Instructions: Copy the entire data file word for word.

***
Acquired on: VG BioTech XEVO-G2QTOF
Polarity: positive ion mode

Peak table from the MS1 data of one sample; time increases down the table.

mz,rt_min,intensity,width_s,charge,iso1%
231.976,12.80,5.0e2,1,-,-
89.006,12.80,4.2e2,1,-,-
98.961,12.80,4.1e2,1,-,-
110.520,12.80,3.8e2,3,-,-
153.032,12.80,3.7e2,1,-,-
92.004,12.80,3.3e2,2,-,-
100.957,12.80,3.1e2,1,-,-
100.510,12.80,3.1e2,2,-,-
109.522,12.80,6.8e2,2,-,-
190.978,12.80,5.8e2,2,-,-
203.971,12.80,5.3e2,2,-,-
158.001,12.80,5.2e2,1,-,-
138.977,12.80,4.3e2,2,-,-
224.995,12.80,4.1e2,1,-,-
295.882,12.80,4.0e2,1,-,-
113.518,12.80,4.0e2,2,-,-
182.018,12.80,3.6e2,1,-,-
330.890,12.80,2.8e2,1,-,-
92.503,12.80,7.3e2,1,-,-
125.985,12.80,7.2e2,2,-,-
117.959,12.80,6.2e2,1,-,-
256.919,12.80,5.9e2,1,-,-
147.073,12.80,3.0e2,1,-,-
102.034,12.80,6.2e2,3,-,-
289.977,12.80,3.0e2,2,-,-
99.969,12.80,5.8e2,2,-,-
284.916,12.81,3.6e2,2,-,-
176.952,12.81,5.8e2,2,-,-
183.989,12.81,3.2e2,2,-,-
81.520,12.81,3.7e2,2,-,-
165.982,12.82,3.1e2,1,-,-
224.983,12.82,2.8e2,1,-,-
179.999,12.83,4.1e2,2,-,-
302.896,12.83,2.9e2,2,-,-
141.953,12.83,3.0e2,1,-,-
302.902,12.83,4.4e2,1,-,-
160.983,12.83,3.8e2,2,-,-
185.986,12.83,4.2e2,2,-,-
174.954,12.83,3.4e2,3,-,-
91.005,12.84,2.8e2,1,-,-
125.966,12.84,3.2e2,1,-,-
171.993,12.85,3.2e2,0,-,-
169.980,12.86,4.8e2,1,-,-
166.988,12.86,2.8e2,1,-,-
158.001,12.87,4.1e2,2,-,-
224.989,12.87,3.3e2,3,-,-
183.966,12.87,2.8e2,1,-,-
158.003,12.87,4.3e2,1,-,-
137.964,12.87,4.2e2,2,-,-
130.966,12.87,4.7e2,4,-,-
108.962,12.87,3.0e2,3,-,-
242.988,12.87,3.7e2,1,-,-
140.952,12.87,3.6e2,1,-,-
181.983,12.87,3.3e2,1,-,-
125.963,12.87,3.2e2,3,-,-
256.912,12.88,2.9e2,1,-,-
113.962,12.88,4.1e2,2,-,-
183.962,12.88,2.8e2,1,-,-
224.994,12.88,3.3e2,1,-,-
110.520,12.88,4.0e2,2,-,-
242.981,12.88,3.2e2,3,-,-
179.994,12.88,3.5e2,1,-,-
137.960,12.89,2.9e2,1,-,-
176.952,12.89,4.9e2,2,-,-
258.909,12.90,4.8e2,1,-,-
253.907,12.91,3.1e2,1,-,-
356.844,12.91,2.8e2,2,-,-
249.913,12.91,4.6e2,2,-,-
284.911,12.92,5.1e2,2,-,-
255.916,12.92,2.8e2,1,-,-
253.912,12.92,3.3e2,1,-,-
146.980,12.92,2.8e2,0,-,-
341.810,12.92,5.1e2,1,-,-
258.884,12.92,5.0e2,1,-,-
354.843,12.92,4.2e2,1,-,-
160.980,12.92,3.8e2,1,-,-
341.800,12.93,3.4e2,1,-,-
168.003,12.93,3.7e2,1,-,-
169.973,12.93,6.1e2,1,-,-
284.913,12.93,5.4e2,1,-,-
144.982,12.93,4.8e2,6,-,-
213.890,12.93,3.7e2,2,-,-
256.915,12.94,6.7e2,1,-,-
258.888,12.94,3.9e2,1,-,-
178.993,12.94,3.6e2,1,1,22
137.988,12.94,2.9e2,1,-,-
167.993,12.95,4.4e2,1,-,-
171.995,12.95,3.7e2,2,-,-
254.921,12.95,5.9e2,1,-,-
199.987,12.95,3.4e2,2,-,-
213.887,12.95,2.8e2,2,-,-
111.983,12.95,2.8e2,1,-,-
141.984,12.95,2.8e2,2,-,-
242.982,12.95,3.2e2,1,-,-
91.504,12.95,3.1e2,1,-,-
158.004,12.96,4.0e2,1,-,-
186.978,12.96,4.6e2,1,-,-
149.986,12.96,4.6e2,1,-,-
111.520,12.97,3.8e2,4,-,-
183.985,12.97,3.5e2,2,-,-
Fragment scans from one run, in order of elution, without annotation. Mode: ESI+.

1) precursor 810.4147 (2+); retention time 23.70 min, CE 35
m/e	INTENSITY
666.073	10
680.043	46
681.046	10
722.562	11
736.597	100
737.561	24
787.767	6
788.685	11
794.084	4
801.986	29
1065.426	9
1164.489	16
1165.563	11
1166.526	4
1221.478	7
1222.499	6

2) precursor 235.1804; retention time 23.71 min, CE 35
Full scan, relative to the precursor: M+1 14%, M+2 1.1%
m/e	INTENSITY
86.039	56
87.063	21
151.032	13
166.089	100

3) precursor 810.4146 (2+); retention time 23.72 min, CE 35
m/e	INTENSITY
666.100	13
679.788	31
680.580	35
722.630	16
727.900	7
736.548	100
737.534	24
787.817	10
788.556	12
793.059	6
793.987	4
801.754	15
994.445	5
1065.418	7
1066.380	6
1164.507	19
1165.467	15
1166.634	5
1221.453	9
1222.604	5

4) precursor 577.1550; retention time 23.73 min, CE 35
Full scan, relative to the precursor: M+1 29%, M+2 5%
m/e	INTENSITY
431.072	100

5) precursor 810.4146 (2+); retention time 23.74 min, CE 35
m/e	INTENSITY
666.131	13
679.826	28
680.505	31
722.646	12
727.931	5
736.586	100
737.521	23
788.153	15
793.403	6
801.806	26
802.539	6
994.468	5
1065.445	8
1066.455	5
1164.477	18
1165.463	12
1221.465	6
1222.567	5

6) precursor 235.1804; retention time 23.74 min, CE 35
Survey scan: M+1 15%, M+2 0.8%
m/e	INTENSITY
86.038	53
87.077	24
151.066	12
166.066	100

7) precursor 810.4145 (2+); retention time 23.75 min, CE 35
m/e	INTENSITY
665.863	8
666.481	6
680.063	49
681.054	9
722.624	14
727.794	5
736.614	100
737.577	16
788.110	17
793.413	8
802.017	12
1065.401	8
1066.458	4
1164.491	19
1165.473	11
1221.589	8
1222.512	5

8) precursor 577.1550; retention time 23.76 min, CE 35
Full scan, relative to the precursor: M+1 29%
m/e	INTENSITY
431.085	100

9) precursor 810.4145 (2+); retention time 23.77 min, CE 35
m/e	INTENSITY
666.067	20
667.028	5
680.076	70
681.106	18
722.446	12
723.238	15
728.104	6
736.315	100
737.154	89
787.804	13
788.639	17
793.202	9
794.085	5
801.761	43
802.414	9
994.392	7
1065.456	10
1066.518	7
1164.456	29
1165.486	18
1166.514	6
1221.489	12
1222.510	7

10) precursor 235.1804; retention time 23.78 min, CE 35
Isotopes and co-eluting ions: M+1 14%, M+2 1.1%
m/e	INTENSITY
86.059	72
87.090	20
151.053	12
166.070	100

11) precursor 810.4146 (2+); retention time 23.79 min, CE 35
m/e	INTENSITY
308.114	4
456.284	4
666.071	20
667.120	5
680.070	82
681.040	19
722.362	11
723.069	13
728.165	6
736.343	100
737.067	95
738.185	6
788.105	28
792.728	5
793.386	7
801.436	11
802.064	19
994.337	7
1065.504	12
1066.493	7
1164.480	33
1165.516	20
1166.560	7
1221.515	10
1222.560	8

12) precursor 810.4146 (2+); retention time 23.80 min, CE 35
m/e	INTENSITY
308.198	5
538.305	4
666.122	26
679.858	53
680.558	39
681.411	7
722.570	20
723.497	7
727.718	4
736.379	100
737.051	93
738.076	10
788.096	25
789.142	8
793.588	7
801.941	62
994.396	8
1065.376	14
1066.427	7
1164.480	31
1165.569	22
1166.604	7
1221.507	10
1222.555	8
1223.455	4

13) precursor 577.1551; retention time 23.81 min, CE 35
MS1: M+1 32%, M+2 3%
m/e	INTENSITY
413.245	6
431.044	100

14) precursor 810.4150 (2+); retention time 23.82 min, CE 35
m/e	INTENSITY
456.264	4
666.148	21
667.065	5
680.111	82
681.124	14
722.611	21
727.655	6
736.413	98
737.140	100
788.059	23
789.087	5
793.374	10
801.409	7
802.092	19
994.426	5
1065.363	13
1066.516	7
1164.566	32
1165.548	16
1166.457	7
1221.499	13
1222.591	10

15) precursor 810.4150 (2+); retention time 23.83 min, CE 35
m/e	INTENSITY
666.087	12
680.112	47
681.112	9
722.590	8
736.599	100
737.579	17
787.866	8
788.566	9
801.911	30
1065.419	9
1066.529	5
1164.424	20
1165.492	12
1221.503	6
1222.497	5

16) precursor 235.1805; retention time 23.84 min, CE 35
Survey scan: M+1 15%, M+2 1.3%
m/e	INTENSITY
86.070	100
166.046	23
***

Acquired on: VG BioTech XEVO-G2QTOF
Polarity: positive ion mode

Peak table from the MS1 data of one sample; time increases down the table.

mz,rt_min,intensity,width_s,charge,iso1%
231.976,12.80,5.0e2,1,-,-
89.006,12.80,4.2e2,1,-,-
98.961,12.80,4.1e2,1,-,-
110.520,12.80,3.8e2,3,-,-
153.032,12.80,3.7e2,1,-,-
92.004,12.80,3.3e2,2,-,-
100.957,12.80,3.1e2,1,-,-
100.510,12.80,3.1e2,2,-,-
109.522,12.80,6.8e2,2,-,-
190.978,12.80,5.8e2,2,-,-
203.971,12.80,5.3e2,2,-,-
158.001,12.80,5.2e2,1,-,-
138.977,12.80,4.3e2,2,-,-
224.995,12.80,4.1e2,1,-,-
295.882,12.80,4.0e2,1,-,-
113.518,12.80,4.0e2,2,-,-
182.018,12.80,3.6e2,1,-,-
330.890,12.80,2.8e2,1,-,-
92.503,12.80,7.3e2,1,-,-
125.985,12.80,7.2e2,2,-,-
117.959,12.80,6.2e2,1,-,-
256.919,12.80,5.9e2,1,-,-
147.073,12.80,3.0e2,1,-,-
102.034,12.80,6.2e2,3,-,-
289.977,12.80,3.0e2,2,-,-
99.969,12.80,5.8e2,2,-,-
284.916,12.81,3.6e2,2,-,-
176.952,12.81,5.8e2,2,-,-
183.989,12.81,3.2e2,2,-,-
81.520,12.81,3.7e2,2,-,-
165.982,12.82,3.1e2,1,-,-
224.983,12.82,2.8e2,1,-,-
179.999,12.83,4.1e2,2,-,-
302.896,12.83,2.9e2,2,-,-
141.953,12.83,3.0e2,1,-,-
302.902,12.83,4.4e2,1,-,-
160.983,12.83,3.8e2,2,-,-
185.986,12.83,4.2e2,2,-,-
174.954,12.83,3.4e2,3,-,-
91.005,12.84,2.8e2,1,-,-
125.966,12.84,3.2e2,1,-,-
171.993,12.85,3.2e2,0,-,-
169.980,12.86,4.8e2,1,-,-
166.988,12.86,2.8e2,1,-,-
158.001,12.87,4.1e2,2,-,-
224.989,12.87,3.3e2,3,-,-
183.966,12.87,2.8e2,1,-,-
158.003,12.87,4.3e2,1,-,-
137.964,12.87,4.2e2,2,-,-
130.966,12.87,4.7e2,4,-,-
108.962,12.87,3.0e2,3,-,-
242.988,12.87,3.7e2,1,-,-
140.952,12.87,3.6e2,1,-,-
181.983,12.87,3.3e2,1,-,-
125.963,12.87,3.2e2,3,-,-
256.912,12.88,2.9e2,1,-,-
113.962,12.88,4.1e2,2,-,-
183.962,12.88,2.8e2,1,-,-
224.994,12.88,3.3e2,1,-,-
110.520,12.88,4.0e2,2,-,-
242.981,12.88,3.2e2,3,-,-
179.994,12.88,3.5e2,1,-,-
137.960,12.89,2.9e2,1,-,-
176.952,12.89,4.9e2,2,-,-
258.909,12.90,4.8e2,1,-,-
253.907,12.91,3.1e2,1,-,-
356.844,12.91,2.8e2,2,-,-
249.913,12.91,4.6e2,2,-,-
284.911,12.92,5.1e2,2,-,-
255.916,12.92,2.8e2,1,-,-
253.912,12.92,3.3e2,1,-,-
146.980,12.92,2.8e2,0,-,-
341.810,12.92,5.1e2,1,-,-
258.884,12.92,5.0e2,1,-,-
354.843,12.92,4.2e2,1,-,-
160.980,12.92,3.8e2,1,-,-
341.800,12.93,3.4e2,1,-,-
168.003,12.93,3.7e2,1,-,-
169.973,12.93,6.1e2,1,-,-
284.913,12.93,5.4e2,1,-,-
144.982,12.93,4.8e2,6,-,-
213.890,12.93,3.7e2,2,-,-
256.915,12.94,6.7e2,1,-,-
258.888,12.94,3.9e2,1,-,-
178.993,12.94,3.6e2,1,1,22
137.988,12.94,2.9e2,1,-,-
167.993,12.95,4.4e2,1,-,-
171.995,12.95,3.7e2,2,-,-
254.921,12.95,5.9e2,1,-,-
199.987,12.95,3.4e2,2,-,-
213.887,12.95,2.8e2,2,-,-
111.983,12.95,2.8e2,1,-,-
141.984,12.95,2.8e2,2,-,-
242.982,12.95,3.2e2,1,-,-
91.504,12.95,3.1e2,1,-,-
158.004,12.96,4.0e2,1,-,-
186.978,12.96,4.6e2,1,-,-
149.986,12.96,4.6e2,1,-,-
111.520,12.97,3.8e2,4,-,-
183.985,12.97,3.5e2,2,-,-
Fragment scans from one run, in order of elution, without annotation. Mode: ESI+.

1) precursor 810.4147 (2+); retention time 23.70 min, CE 35
m/e	INTENSITY
666.073	10
680.043	46
681.046	10
722.562	11
736.597	100
737.561	24
787.767	6
788.685	11
794.084	4
801.986	29
1065.426	9
1164.489	16
1165.563	11
1166.526	4
1221.478	7
1222.499	6

2) precursor 235.1804; retention time 23.71 min, CE 35
Full scan, relative to the precursor: M+1 14%, M+2 1.1%
m/e	INTENSITY
86.039	56
87.063	21
151.032	13
166.089	100

3) precursor 810.4146 (2+); retention time 23.72 min, CE 35
m/e	INTENSITY
666.100	13
679.788	31
680.580	35
722.630	16
727.900	7
736.548	100
737.534	24
787.817	10
788.556	12
793.059	6
793.987	4
801.754	15
994.445	5
1065.418	7
1066.380	6
1164.507	19
1165.467	15
1166.634	5
1221.453	9
1222.604	5

4) precursor 577.1550; retention time 23.73 min, CE 35
Full scan, relative to the precursor: M+1 29%, M+2 5%
m/e	INTENSITY
431.072	100

5) precursor 810.4146 (2+); retention time 23.74 min, CE 35
m/e	INTENSITY
666.131	13
679.826	28
680.505	31
722.646	12
727.931	5
736.586	100
737.521	23
788.153	15
793.403	6
801.806	26
802.539	6
994.468	5
1065.445	8
1066.455	5
1164.477	18
1165.463	12
1221.465	6
1222.567	5

6) precursor 235.1804; retention time 23.74 min, CE 35
Survey scan: M+1 15%, M+2 0.8%
m/e	INTENSITY
86.038	53
87.077	24
151.066	12
166.066	100

7) precursor 810.4145 (2+); retention time 23.75 min, CE 35
m/e	INTENSITY
665.863	8
666.481	6
680.063	49
681.054	9
722.624	14
727.794	5
736.614	100
737.577	16
788.110	17
793.413	8
802.017	12
1065.401	8
1066.458	4
1164.491	19
1165.473	11
1221.589	8
1222.512	5

8) precursor 577.1550; retention time 23.76 min, CE 35
Full scan, relative to the precursor: M+1 29%
m/e	INTENSITY
431.085	100

9) precursor 810.4145 (2+); retention time 23.77 min, CE 35
m/e	INTENSITY
666.067	20
667.028	5
680.076	70
681.106	18
722.446	12
723.238	15
728.104	6
736.315	100
737.154	89
787.804	13
788.639	17
793.202	9
794.085	5
801.761	43
802.414	9
994.392	7
1065.456	10
1066.518	7
1164.456	29
1165.486	18
1166.514	6
1221.489	12
1222.510	7

10) precursor 235.1804; retention time 23.78 min, CE 35
Isotopes and co-eluting ions: M+1 14%, M+2 1.1%
m/e	INTENSITY
86.059	72
87.090	20
151.053	12
166.070	100

11) precursor 810.4146 (2+); retention time 23.79 min, CE 35
m/e	INTENSITY
308.114	4
456.284	4
666.071	20
667.120	5
680.070	82
681.040	19
722.362	11
723.069	13
728.165	6
736.343	100
737.067	95
738.185	6
788.105	28
792.728	5
793.386	7
801.436	11
802.064	19
994.337	7
1065.504	12
1066.493	7
1164.480	33
1165.516	20
1166.560	7
1221.515	10
1222.560	8

12) precursor 810.4146 (2+); retention time 23.80 min, CE 35
m/e	INTENSITY
308.198	5
538.305	4
666.122	26
679.858	53
680.558	39
681.411	7
722.570	20
723.497	7
727.718	4
736.379	100
737.051	93
738.076	10
788.096	25
789.142	8
793.588	7
801.941	62
994.396	8
1065.376	14
1066.427	7
1164.480	31
1165.569	22
1166.604	7
1221.507	10
1222.555	8
1223.455	4

13) precursor 577.1551; retention time 23.81 min, CE 35
MS1: M+1 32%, M+2 3%
m/e	INTENSITY
413.245	6
431.044	100

14) precursor 810.4150 (2+); retention time 23.82 min, CE 35
m/e	INTENSITY
456.264	4
666.148	21
667.065	5
680.111	82
681.124	14
722.611	21
727.655	6
736.413	98
737.140	100
788.059	23
789.087	5
793.374	10
801.409	7
802.092	19
994.426	5
1065.363	13
1066.516	7
1164.566	32
1165.548	16
1166.457	7
1221.499	13
1222.591	10

15) precursor 810.4150 (2+); retention time 23.83 min, CE 35
m/e	INTENSITY
666.087	12
680.112	47
681.112	9
722.590	8
736.599	100
737.579	17
787.866	8
788.566	9
801.911	30
1065.419	9
1066.529	5
1164.424	20
1165.492	12
1221.503	6
1222.497	5

16) precursor 235.1805; retention time 23.84 min, CE 35
Survey scan: M+1 15%, M+2 1.3%
m/e	INTENSITY
86.070	100
166.046	23